Archived

This topic is now archived and is closed to further replies.

Bit wise storage is ???Machine Specific???. Huh?

This topic is 5516 days old which is more than the 365 day threshold we allow for new replies. Please post a new topic.

If you intended to correct an error in the post then please contact us.

Recommended Posts

ok, this is most likely a quick question I have seen dozens of coders use things like.
...
DWORD x;
x=x|0x01;
if (x&0x01)
...
 
and stuff similar but when I looked up in my compilers refrence files on how to do this it said that everything about it is machine specific and your code will be unportable.... This is more confusing to me then anything I have ever seen sence Windows uses them and it remains pretty darn portable. Quote- "The code will be non-portable since the organization of bits-within-bytes and bytes-within-words is machine dependent." So are the refrence files totally wrong, Did I miss understand something about them, or am I hallusinating windows being portable? heh.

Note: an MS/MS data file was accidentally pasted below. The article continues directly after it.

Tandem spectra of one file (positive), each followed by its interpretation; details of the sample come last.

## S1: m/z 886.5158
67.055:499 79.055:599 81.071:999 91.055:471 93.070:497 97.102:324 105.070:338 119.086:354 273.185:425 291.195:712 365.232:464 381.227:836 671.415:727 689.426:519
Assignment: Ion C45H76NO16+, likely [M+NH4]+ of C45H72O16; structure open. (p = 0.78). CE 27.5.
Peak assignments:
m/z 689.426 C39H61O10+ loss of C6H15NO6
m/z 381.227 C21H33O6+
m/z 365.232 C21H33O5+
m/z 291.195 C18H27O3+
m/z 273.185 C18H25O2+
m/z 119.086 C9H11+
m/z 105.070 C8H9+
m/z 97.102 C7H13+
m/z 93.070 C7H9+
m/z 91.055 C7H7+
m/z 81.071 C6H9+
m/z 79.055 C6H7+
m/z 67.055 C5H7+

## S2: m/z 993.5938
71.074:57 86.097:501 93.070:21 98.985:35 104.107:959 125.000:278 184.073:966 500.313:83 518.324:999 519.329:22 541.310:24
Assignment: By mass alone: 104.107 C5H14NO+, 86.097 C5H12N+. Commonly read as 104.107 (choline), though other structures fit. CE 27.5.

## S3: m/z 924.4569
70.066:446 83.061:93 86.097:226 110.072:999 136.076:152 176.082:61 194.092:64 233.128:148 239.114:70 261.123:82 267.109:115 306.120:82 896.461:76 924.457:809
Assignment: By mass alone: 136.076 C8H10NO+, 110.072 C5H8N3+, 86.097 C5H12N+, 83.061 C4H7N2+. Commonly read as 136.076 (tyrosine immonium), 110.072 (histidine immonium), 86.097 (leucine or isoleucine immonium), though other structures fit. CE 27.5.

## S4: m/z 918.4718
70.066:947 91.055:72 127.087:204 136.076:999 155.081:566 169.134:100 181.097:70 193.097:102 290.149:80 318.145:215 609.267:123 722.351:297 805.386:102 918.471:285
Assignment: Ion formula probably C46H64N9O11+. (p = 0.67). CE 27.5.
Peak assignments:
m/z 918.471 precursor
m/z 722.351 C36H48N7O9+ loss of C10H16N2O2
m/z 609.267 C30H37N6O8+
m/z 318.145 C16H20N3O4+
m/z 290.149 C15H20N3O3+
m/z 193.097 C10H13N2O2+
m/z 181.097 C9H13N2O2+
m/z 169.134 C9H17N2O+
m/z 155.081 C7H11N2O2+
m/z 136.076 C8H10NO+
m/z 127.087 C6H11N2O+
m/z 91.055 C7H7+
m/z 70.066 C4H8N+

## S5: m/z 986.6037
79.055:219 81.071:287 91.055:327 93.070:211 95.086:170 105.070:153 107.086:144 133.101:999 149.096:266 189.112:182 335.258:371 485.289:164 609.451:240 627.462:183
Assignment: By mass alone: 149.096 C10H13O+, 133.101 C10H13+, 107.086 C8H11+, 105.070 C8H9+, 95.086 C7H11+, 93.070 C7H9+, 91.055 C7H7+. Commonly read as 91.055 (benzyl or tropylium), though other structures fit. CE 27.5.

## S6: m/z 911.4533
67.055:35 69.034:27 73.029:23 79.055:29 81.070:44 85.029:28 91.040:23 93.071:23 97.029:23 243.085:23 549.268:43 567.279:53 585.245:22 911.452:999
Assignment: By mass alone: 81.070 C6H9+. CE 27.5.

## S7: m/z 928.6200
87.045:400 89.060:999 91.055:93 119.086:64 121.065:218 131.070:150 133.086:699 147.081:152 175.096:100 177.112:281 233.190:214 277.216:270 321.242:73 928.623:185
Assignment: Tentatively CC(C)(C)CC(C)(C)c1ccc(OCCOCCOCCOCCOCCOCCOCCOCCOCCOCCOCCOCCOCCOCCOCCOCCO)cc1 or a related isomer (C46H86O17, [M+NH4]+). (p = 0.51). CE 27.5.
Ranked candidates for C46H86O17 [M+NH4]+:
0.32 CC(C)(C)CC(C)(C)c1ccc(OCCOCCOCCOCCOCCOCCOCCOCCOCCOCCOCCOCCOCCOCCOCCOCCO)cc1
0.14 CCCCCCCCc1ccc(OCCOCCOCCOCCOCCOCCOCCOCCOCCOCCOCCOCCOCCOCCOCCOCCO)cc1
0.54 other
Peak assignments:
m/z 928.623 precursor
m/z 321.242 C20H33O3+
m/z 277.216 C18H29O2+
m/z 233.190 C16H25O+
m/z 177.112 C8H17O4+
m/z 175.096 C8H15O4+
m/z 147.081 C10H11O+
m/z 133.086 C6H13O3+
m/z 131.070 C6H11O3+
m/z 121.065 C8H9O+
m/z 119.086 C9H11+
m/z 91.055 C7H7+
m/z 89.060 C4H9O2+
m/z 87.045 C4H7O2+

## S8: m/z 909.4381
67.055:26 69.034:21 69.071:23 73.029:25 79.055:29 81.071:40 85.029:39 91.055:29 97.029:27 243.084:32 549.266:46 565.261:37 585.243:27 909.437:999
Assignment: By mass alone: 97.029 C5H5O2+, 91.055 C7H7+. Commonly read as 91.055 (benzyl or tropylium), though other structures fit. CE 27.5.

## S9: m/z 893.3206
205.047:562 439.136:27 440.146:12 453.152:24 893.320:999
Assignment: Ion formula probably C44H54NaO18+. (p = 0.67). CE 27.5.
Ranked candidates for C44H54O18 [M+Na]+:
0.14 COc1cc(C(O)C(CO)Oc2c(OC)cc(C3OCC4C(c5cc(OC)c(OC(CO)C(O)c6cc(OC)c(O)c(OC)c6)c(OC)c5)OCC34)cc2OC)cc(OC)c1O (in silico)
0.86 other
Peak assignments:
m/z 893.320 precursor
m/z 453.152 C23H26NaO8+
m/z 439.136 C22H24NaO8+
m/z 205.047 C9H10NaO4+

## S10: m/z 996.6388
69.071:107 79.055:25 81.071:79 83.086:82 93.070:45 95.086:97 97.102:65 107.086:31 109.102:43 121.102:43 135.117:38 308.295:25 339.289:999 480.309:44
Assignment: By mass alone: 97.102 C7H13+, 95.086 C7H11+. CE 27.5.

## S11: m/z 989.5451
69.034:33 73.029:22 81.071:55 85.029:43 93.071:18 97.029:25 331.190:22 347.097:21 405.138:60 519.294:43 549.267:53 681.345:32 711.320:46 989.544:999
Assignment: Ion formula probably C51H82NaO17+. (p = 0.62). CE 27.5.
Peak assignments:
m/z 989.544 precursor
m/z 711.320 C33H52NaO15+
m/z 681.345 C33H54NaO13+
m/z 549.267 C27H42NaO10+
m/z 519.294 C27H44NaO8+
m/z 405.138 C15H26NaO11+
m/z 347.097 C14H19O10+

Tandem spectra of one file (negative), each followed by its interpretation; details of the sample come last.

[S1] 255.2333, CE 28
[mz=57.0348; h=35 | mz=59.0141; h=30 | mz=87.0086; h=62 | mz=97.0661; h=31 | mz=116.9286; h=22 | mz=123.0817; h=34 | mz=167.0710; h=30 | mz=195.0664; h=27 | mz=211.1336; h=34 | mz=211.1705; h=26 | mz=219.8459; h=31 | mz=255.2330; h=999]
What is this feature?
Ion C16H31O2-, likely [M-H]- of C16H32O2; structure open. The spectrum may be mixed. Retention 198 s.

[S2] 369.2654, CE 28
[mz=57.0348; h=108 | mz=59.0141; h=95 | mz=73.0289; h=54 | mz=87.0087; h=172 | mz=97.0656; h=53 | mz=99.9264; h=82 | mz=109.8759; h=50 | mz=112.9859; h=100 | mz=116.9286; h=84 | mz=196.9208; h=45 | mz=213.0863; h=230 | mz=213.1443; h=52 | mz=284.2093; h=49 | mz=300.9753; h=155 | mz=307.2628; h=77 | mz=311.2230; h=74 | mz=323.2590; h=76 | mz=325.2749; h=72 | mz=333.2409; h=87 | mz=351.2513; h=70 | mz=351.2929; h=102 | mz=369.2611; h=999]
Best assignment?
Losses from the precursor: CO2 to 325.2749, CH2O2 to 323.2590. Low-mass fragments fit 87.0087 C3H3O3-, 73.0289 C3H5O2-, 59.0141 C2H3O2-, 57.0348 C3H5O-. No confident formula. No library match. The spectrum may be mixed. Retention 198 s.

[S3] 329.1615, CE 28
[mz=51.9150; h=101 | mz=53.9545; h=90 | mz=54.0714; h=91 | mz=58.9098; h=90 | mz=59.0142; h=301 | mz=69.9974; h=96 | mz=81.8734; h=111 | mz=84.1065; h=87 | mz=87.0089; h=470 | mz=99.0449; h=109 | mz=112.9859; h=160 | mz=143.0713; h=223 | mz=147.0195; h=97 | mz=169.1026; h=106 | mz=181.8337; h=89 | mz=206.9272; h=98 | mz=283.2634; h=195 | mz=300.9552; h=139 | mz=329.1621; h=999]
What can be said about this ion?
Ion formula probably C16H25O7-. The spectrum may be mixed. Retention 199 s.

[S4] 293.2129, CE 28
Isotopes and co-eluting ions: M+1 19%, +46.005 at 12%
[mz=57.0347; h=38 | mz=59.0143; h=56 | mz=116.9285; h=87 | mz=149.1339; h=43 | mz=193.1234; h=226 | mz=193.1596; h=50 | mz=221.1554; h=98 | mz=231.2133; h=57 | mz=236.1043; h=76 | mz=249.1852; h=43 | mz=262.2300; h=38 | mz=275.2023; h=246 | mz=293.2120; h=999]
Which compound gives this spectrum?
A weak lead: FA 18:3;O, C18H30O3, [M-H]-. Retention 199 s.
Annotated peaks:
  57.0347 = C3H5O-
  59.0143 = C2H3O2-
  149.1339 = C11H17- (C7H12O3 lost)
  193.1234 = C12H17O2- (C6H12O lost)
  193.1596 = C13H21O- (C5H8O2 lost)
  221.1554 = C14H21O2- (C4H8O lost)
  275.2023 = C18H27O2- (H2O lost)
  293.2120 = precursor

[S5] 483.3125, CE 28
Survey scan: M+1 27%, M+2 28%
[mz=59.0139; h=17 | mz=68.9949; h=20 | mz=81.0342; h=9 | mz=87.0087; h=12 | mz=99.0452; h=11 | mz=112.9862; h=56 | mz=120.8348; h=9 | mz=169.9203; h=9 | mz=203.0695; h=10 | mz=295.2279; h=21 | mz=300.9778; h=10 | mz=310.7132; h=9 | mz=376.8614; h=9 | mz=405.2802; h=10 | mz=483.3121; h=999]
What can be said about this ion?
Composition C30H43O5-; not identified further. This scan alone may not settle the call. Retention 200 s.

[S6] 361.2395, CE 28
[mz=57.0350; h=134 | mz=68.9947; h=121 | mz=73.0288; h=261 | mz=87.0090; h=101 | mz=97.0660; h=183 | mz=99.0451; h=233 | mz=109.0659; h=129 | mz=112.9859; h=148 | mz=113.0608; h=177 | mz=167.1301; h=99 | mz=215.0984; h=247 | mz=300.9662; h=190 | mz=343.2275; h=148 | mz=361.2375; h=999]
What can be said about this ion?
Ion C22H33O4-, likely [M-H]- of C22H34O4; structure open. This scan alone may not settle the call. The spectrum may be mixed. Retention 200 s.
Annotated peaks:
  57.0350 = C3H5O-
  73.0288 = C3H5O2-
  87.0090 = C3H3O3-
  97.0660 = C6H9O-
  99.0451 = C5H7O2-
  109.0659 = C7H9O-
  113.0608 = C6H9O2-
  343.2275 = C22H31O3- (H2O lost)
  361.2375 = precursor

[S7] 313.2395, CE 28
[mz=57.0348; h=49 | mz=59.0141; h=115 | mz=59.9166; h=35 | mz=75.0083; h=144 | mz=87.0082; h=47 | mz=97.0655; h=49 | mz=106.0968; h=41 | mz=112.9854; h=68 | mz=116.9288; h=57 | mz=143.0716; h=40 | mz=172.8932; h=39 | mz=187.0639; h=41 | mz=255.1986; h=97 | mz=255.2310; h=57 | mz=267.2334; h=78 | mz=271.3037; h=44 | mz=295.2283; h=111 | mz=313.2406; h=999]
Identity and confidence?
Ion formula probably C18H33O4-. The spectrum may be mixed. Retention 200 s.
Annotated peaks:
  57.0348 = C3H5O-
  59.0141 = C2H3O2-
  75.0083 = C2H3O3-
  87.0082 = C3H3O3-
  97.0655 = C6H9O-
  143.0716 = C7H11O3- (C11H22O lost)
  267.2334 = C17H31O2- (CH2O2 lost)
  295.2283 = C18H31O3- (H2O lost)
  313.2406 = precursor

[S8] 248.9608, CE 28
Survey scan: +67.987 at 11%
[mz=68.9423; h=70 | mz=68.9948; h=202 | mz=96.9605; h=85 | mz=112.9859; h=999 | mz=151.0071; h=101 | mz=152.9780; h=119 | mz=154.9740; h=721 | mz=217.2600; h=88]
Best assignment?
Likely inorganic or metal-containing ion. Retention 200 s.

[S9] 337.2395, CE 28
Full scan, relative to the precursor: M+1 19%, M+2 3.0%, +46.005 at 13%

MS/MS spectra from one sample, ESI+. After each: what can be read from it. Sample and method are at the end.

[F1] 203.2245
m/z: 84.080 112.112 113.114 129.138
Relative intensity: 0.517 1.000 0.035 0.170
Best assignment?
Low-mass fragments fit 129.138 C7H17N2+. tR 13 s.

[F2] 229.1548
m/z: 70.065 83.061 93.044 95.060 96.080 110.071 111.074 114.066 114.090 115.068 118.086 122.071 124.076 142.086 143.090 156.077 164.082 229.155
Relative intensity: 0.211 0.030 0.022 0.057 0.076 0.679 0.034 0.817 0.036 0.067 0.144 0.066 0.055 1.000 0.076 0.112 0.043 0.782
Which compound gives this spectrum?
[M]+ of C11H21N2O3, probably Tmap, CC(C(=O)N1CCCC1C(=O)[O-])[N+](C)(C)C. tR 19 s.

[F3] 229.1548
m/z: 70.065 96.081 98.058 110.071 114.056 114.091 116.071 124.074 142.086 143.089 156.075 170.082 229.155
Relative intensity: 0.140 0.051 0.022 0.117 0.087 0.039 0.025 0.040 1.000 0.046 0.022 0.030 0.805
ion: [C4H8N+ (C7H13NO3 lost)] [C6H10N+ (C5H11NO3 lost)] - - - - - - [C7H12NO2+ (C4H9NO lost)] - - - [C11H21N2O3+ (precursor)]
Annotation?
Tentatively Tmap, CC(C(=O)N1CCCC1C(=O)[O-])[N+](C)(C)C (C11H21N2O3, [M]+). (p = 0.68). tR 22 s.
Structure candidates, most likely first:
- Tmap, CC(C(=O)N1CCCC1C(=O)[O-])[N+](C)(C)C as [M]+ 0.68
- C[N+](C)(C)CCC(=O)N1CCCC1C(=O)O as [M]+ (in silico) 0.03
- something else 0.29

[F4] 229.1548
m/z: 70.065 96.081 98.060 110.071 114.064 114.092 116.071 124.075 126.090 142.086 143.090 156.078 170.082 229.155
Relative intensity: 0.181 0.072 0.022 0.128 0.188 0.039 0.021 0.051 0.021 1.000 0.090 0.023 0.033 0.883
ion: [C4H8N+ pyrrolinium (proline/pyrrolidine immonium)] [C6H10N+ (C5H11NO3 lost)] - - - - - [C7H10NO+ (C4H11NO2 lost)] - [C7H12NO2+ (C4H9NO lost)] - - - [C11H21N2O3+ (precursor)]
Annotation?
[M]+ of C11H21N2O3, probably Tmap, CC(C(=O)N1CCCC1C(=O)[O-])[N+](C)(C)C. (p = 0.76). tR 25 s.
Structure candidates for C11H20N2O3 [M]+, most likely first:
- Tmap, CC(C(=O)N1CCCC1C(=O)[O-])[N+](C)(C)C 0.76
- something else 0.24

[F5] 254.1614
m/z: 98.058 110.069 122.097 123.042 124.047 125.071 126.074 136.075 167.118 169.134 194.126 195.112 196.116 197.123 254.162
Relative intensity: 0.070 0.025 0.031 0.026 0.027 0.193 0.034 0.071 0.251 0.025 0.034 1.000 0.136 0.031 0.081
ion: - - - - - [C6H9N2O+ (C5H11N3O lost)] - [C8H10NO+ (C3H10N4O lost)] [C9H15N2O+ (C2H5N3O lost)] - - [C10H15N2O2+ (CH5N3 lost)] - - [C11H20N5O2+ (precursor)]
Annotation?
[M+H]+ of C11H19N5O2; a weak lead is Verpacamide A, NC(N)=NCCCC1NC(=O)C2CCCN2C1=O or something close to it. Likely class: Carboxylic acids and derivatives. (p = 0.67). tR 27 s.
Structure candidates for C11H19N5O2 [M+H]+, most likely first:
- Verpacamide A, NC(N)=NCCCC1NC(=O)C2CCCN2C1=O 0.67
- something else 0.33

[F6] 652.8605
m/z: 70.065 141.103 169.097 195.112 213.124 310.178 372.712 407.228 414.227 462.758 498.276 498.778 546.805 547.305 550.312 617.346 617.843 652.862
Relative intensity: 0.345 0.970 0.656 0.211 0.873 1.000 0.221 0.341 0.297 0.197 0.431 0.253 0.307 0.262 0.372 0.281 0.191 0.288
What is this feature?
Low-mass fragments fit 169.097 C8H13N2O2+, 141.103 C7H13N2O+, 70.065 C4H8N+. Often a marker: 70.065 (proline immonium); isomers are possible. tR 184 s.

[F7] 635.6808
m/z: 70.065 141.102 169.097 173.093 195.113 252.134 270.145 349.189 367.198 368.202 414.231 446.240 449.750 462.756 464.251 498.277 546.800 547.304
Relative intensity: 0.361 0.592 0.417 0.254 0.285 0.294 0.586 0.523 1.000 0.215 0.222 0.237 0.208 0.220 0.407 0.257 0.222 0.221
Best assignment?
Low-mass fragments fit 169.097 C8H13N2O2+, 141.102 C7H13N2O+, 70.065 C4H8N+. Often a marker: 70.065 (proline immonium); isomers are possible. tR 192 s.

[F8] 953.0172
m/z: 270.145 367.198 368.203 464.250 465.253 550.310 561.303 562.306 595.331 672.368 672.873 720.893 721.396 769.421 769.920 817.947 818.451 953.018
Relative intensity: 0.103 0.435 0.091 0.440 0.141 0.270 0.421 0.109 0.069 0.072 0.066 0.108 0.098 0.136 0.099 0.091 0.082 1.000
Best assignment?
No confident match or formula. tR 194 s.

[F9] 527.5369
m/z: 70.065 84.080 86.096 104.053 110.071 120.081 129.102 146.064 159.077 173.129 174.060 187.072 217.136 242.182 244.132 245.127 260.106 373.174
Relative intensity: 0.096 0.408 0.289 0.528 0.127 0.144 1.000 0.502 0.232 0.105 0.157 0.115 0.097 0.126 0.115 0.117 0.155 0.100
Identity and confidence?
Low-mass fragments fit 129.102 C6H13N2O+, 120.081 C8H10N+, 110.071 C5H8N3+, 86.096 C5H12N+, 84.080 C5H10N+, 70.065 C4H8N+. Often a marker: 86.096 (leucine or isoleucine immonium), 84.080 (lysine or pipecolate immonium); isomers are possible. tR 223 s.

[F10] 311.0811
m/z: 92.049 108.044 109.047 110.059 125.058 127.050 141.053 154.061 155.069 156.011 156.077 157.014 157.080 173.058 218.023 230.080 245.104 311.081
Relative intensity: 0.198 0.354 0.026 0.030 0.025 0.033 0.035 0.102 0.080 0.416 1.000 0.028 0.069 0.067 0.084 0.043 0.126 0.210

Share this post


Link to post
Share on other sites
your code is, indeed, pretty damn portable.

The thing that isn''t portable about this sort of thing is byte ordering. Some machines put the most significant byte of an integer first ("Big-endian"), and some put the most significant byte last ("little-endian"). Some do completely schizo things ("middle-endian"). This won''t affect your hexadecimal constants, since they are automatically rearranged for you, but it does mean that if you''re transfering files between different architectures, you need to be careful about this.


printf("%d\n", (short int)0x0103); /* always prints 259 */
printf("%d\n", *((short int *)"\001\003")); /* only sometimes prints 259 */



Don''t listen to me. I''ve had too much coffee.

Share this post


Link to post
Share on other sites